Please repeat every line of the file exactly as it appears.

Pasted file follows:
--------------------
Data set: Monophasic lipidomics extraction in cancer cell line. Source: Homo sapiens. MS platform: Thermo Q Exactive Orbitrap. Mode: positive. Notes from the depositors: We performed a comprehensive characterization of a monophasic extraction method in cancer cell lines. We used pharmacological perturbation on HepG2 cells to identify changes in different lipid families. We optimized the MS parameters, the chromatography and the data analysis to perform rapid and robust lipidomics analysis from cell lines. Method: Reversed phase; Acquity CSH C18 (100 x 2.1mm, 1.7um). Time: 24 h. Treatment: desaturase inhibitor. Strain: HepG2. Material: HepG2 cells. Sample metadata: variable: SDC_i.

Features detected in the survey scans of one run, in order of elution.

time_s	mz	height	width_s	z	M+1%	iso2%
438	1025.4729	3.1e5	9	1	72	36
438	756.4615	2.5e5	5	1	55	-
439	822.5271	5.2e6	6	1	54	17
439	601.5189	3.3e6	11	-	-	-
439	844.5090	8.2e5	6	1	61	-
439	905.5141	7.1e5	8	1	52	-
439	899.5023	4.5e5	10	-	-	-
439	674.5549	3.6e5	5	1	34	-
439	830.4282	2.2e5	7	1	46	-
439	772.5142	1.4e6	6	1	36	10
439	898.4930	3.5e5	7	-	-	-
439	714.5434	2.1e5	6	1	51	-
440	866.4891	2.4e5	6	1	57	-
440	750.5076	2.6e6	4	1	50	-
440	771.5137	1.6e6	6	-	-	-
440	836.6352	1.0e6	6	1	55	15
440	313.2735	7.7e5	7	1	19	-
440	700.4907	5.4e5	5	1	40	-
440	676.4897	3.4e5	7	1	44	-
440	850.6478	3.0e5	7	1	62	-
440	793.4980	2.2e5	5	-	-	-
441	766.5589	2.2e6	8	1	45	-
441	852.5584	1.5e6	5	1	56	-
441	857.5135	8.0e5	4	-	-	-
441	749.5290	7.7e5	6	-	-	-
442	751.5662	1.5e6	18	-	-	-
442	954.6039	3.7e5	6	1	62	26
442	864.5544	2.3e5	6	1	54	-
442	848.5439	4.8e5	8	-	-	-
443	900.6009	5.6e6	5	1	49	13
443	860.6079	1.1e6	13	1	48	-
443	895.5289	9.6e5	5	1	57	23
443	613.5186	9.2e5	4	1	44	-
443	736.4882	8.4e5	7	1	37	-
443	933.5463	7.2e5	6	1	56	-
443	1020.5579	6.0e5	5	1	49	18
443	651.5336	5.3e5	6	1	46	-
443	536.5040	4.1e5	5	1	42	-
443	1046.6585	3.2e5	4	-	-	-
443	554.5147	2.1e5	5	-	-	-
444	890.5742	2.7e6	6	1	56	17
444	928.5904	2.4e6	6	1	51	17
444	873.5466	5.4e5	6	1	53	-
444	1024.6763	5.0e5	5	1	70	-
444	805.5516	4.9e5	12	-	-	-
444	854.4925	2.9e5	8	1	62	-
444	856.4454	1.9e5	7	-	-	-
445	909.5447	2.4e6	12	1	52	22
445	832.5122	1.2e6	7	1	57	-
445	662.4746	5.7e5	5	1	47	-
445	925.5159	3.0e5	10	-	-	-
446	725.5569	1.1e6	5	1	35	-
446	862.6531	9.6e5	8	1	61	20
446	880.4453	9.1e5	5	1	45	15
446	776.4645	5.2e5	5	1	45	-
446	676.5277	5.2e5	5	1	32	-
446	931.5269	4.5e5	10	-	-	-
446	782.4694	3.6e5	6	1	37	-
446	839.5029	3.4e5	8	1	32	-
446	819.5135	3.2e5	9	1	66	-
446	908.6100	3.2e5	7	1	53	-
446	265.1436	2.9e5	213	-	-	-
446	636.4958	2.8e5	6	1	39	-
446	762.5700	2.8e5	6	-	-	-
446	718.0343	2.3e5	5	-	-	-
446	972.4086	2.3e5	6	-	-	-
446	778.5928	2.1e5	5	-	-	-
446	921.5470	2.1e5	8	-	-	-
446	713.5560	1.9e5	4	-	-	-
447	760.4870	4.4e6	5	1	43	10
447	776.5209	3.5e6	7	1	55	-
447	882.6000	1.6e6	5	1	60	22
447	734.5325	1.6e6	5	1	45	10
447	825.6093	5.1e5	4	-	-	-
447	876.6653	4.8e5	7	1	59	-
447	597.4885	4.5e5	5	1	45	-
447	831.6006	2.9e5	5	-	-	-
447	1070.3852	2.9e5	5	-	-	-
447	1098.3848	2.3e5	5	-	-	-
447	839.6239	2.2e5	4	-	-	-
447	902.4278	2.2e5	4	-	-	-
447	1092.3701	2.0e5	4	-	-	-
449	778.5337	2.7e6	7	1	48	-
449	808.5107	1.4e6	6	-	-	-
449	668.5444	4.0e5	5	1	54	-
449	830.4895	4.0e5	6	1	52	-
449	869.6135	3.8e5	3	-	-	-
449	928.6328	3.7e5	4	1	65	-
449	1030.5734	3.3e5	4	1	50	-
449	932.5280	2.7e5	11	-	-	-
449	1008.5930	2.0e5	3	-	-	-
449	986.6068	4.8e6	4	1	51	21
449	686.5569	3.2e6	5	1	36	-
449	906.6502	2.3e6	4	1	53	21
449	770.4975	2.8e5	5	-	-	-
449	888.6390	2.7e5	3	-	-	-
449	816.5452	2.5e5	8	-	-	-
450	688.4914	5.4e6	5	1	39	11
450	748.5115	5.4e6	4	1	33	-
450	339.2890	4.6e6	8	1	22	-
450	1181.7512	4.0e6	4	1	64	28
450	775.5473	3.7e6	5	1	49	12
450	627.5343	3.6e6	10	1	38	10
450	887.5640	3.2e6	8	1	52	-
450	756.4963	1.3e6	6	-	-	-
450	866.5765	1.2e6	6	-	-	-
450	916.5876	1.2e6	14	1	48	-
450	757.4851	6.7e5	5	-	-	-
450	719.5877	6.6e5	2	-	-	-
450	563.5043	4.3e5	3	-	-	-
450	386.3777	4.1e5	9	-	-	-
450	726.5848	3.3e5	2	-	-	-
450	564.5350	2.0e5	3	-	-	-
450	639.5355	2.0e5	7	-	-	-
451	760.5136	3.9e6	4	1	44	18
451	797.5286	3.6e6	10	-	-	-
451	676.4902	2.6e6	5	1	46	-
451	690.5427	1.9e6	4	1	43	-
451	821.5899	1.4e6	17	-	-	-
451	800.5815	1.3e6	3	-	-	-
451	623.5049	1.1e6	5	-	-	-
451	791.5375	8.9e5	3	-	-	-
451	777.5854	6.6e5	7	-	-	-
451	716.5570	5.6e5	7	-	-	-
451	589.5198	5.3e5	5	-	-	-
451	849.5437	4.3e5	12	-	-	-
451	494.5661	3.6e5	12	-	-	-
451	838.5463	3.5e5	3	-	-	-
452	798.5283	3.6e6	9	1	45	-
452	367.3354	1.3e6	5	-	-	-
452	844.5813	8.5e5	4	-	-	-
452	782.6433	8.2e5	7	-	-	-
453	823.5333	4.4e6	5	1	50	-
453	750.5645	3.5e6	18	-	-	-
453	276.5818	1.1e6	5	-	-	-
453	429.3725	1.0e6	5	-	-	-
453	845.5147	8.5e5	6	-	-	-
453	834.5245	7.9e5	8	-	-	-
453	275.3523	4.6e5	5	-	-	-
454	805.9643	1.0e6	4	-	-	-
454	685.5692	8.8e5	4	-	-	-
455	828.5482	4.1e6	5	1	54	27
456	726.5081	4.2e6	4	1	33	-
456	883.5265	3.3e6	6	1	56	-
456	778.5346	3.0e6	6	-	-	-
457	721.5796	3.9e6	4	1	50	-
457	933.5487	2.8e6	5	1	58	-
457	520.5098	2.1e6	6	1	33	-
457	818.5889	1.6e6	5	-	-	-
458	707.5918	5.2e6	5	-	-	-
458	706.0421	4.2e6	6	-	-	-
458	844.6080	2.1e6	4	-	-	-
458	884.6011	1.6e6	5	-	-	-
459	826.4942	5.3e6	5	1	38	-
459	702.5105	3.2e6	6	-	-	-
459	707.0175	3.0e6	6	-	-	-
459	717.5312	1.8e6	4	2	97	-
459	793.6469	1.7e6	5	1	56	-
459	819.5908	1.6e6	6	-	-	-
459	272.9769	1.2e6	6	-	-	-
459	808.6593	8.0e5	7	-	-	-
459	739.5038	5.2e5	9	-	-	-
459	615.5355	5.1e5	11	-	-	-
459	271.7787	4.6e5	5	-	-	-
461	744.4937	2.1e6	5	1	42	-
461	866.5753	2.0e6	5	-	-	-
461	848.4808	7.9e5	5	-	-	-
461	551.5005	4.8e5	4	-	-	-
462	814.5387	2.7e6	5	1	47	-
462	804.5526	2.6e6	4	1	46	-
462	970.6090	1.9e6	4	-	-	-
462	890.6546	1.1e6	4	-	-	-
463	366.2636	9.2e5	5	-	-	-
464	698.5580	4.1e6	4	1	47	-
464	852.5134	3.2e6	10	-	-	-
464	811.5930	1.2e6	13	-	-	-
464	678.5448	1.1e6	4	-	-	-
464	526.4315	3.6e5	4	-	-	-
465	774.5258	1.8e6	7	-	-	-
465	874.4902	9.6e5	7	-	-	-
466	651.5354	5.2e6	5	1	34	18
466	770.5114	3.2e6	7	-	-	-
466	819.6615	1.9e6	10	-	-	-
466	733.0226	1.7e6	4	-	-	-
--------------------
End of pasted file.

Data set: Monophasic lipidomics extraction in cancer cell line. Source: Homo sapiens. MS platform: Thermo Q Exactive Orbitrap. Mode: positive. Notes from the depositors: We performed a comprehensive characterization of a monophasic extraction method in cancer cell lines. We used pharmacological perturbation on HepG2 cells to identify changes in different lipid families. We optimized the MS parameters, the chromatography and the data analysis to perform rapid and robust lipidomics analysis from cell lines. Method: Reversed phase; Acquity CSH C18 (100 x 2.1mm, 1.7um). Time: 24 h. Treatment: desaturase inhibitor. Strain: HepG2. Material: HepG2 cells. Sample metadata: variable: SDC_i.

Features detected in the survey scans of one run, in order of elution.

time_s	mz	height	width_s	z	M+1%	iso2%
438	1025.4729	3.1e5	9	1	72	36
438	756.4615	2.5e5	5	1	55	-
439	822.5271	5.2e6	6	1	54	17
439	601.5189	3.3e6	11	-	-	-
439	844.5090	8.2e5	6	1	61	-
439	905.5141	7.1e5	8	1	52	-
439	899.5023	4.5e5	10	-	-	-
439	674.5549	3.6e5	5	1	34	-
439	830.4282	2.2e5	7	1	46	-
439	772.5142	1.4e6	6	1	36	10
439	898.4930	3.5e5	7	-	-	-
439	714.5434	2.1e5	6	1	51	-
440	866.4891	2.4e5	6	1	57	-
440	750.5076	2.6e6	4	1	50	-
440	771.5137	1.6e6	6	-	-	-
440	836.6352	1.0e6	6	1	55	15
440	313.2735	7.7e5	7	1	19	-
440	700.4907	5.4e5	5	1	40	-
440	676.4897	3.4e5	7	1	44	-
440	850.6478	3.0e5	7	1	62	-
440	793.4980	2.2e5	5	-	-	-
441	766.5589	2.2e6	8	1	45	-
441	852.5584	1.5e6	5	1	56	-
441	857.5135	8.0e5	4	-	-	-
441	749.5290	7.7e5	6	-	-	-
442	751.5662	1.5e6	18	-	-	-
442	954.6039	3.7e5	6	1	62	26
442	864.5544	2.3e5	6	1	54	-
442	848.5439	4.8e5	8	-	-	-
443	900.6009	5.6e6	5	1	49	13
443	860.6079	1.1e6	13	1	48	-
443	895.5289	9.6e5	5	1	57	23
443	613.5186	9.2e5	4	1	44	-
443	736.4882	8.4e5	7	1	37	-
443	933.5463	7.2e5	6	1	56	-
443	1020.5579	6.0e5	5	1	49	18
443	651.5336	5.3e5	6	1	46	-
443	536.5040	4.1e5	5	1	42	-
443	1046.6585	3.2e5	4	-	-	-
443	554.5147	2.1e5	5	-	-	-
444	890.5742	2.7e6	6	1	56	17
444	928.5904	2.4e6	6	1	51	17
444	873.5466	5.4e5	6	1	53	-
444	1024.6763	5.0e5	5	1	70	-
444	805.5516	4.9e5	12	-	-	-
444	854.4925	2.9e5	8	1	62	-
444	856.4454	1.9e5	7	-	-	-
445	909.5447	2.4e6	12	1	52	22
445	832.5122	1.2e6	7	1	57	-
445	662.4746	5.7e5	5	1	47	-
445	925.5159	3.0e5	10	-	-	-
446	725.5569	1.1e6	5	1	35	-
446	862.6531	9.6e5	8	1	61	20
446	880.4453	9.1e5	5	1	45	15
446	776.4645	5.2e5	5	1	45	-
446	676.5277	5.2e5	5	1	32	-
446	931.5269	4.5e5	10	-	-	-
446	782.4694	3.6e5	6	1	37	-
446	839.5029	3.4e5	8	1	32	-
446	819.5135	3.2e5	9	1	66	-
446	908.6100	3.2e5	7	1	53	-
446	265.1436	2.9e5	213	-	-	-
446	636.4958	2.8e5	6	1	39	-
446	762.5700	2.8e5	6	-	-	-
446	718.0343	2.3e5	5	-	-	-
446	972.4086	2.3e5	6	-	-	-
446	778.5928	2.1e5	5	-	-	-
446	921.5470	2.1e5	8	-	-	-
446	713.5560	1.9e5	4	-	-	-
447	760.4870	4.4e6	5	1	43	10
447	776.5209	3.5e6	7	1	55	-
447	882.6000	1.6e6	5	1	60	22
447	734.5325	1.6e6	5	1	45	10
447	825.6093	5.1e5	4	-	-	-
447	876.6653	4.8e5	7	1	59	-
447	597.4885	4.5e5	5	1	45	-
447	831.6006	2.9e5	5	-	-	-
447	1070.3852	2.9e5	5	-	-	-
447	1098.3848	2.3e5	5	-	-	-
447	839.6239	2.2e5	4	-	-	-
447	902.4278	2.2e5	4	-	-	-
447	1092.3701	2.0e5	4	-	-	-
449	778.5337	2.7e6	7	1	48	-
449	808.5107	1.4e6	6	-	-	-
449	668.5444	4.0e5	5	1	54	-
449	830.4895	4.0e5	6	1	52	-
449	869.6135	3.8e5	3	-	-	-
449	928.6328	3.7e5	4	1	65	-
449	1030.5734	3.3e5	4	1	50	-
449	932.5280	2.7e5	11	-	-	-
449	1008.5930	2.0e5	3	-	-	-
449	986.6068	4.8e6	4	1	51	21
449	686.5569	3.2e6	5	1	36	-
449	906.6502	2.3e6	4	1	53	21
449	770.4975	2.8e5	5	-	-	-
449	888.6390	2.7e5	3	-	-	-
449	816.5452	2.5e5	8	-	-	-
450	688.4914	5.4e6	5	1	39	11
450	748.5115	5.4e6	4	1	33	-
450	339.2890	4.6e6	8	1	22	-
450	1181.7512	4.0e6	4	1	64	28
450	775.5473	3.7e6	5	1	49	12
450	627.5343	3.6e6	10	1	38	10
450	887.5640	3.2e6	8	1	52	-
450	756.4963	1.3e6	6	-	-	-
450	866.5765	1.2e6	6	-	-	-
450	916.5876	1.2e6	14	1	48	-
450	757.4851	6.7e5	5	-	-	-
450	719.5877	6.6e5	2	-	-	-
450	563.5043	4.3e5	3	-	-	-
450	386.3777	4.1e5	9	-	-	-
450	726.5848	3.3e5	2	-	-	-
450	564.5350	2.0e5	3	-	-	-
450	639.5355	2.0e5	7	-	-	-
451	760.5136	3.9e6	4	1	44	18
451	797.5286	3.6e6	10	-	-	-
451	676.4902	2.6e6	5	1	46	-
451	690.5427	1.9e6	4	1	43	-
451	821.5899	1.4e6	17	-	-	-
451	800.5815	1.3e6	3	-	-	-
451	623.5049	1.1e6	5	-	-	-
451	791.5375	8.9e5	3	-	-	-
451	777.5854	6.6e5	7	-	-	-
451	716.5570	5.6e5	7	-	-	-
451	589.5198	5.3e5	5	-	-	-
451	849.5437	4.3e5	12	-	-	-
451	494.5661	3.6e5	12	-	-	-
451	838.5463	3.5e5	3	-	-	-
452	798.5283	3.6e6	9	1	45	-
452	367.3354	1.3e6	5	-	-	-
452	844.5813	8.5e5	4	-	-	-
452	782.6433	8.2e5	7	-	-	-
453	823.5333	4.4e6	5	1	50	-
453	750.5645	3.5e6	18	-	-	-
453	276.5818	1.1e6	5	-	-	-
453	429.3725	1.0e6	5	-	-	-
453	845.5147	8.5e5	6	-	-	-
453	834.5245	7.9e5	8	-	-	-
453	275.3523	4.6e5	5	-	-	-
454	805.9643	1.0e6	4	-	-	-
454	685.5692	8.8e5	4	-	-	-
455	828.5482	4.1e6	5	1	54	27
456	726.5081	4.2e6	4	1	33	-
456	883.5265	3.3e6	6	1	56	-
456	778.5346	3.0e6	6	-	-	-
457	721.5796	3.9e6	4	1	50	-
457	933.5487	2.8e6	5	1	58	-
457	520.5098	2.1e6	6	1	33	-
457	818.5889	1.6e6	5	-	-	-
458	707.5918	5.2e6	5	-	-	-
458	706.0421	4.2e6	6	-	-	-
458	844.6080	2.1e6	4	-	-	-
458	884.6011	1.6e6	5	-	-	-
459	826.4942	5.3e6	5	1	38	-
459	702.5105	3.2e6	6	-	-	-
459	707.0175	3.0e6	6	-	-	-
459	717.5312	1.8e6	4	2	97	-
459	793.6469	1.7e6	5	1	56	-
459	819.5908	1.6e6	6	-	-	-
459	272.9769	1.2e6	6	-	-	-
459	808.6593	8.0e5	7	-	-	-
459	739.5038	5.2e5	9	-	-	-
459	615.5355	5.1e5	11	-	-	-
459	271.7787	4.6e5	5	-	-	-
461	744.4937	2.1e6	5	1	42	-
461	866.5753	2.0e6	5	-	-	-
461	848.4808	7.9e5	5	-	-	-
461	551.5005	4.8e5	4	-	-	-
462	814.5387	2.7e6	5	1	47	-
462	804.5526	2.6e6	4	1	46	-
462	970.6090	1.9e6	4	-	-	-
462	890.6546	1.1e6	4	-	-	-
463	366.2636	9.2e5	5	-	-	-
464	698.5580	4.1e6	4	1	47	-
464	852.5134	3.2e6	10	-	-	-
464	811.5930	1.2e6	13	-	-	-
464	678.5448	1.1e6	4	-	-	-
464	526.4315	3.6e5	4	-	-	-
465	774.5258	1.8e6	7	-	-	-
465	874.4902	9.6e5	7	-	-	-
466	651.5354	5.2e6	5	1	34	18
466	770.5114	3.2e6	7	-	-	-
466	819.6615	1.9e6	10	-	-	-
466	733.0226	1.7e6	4	-	-	-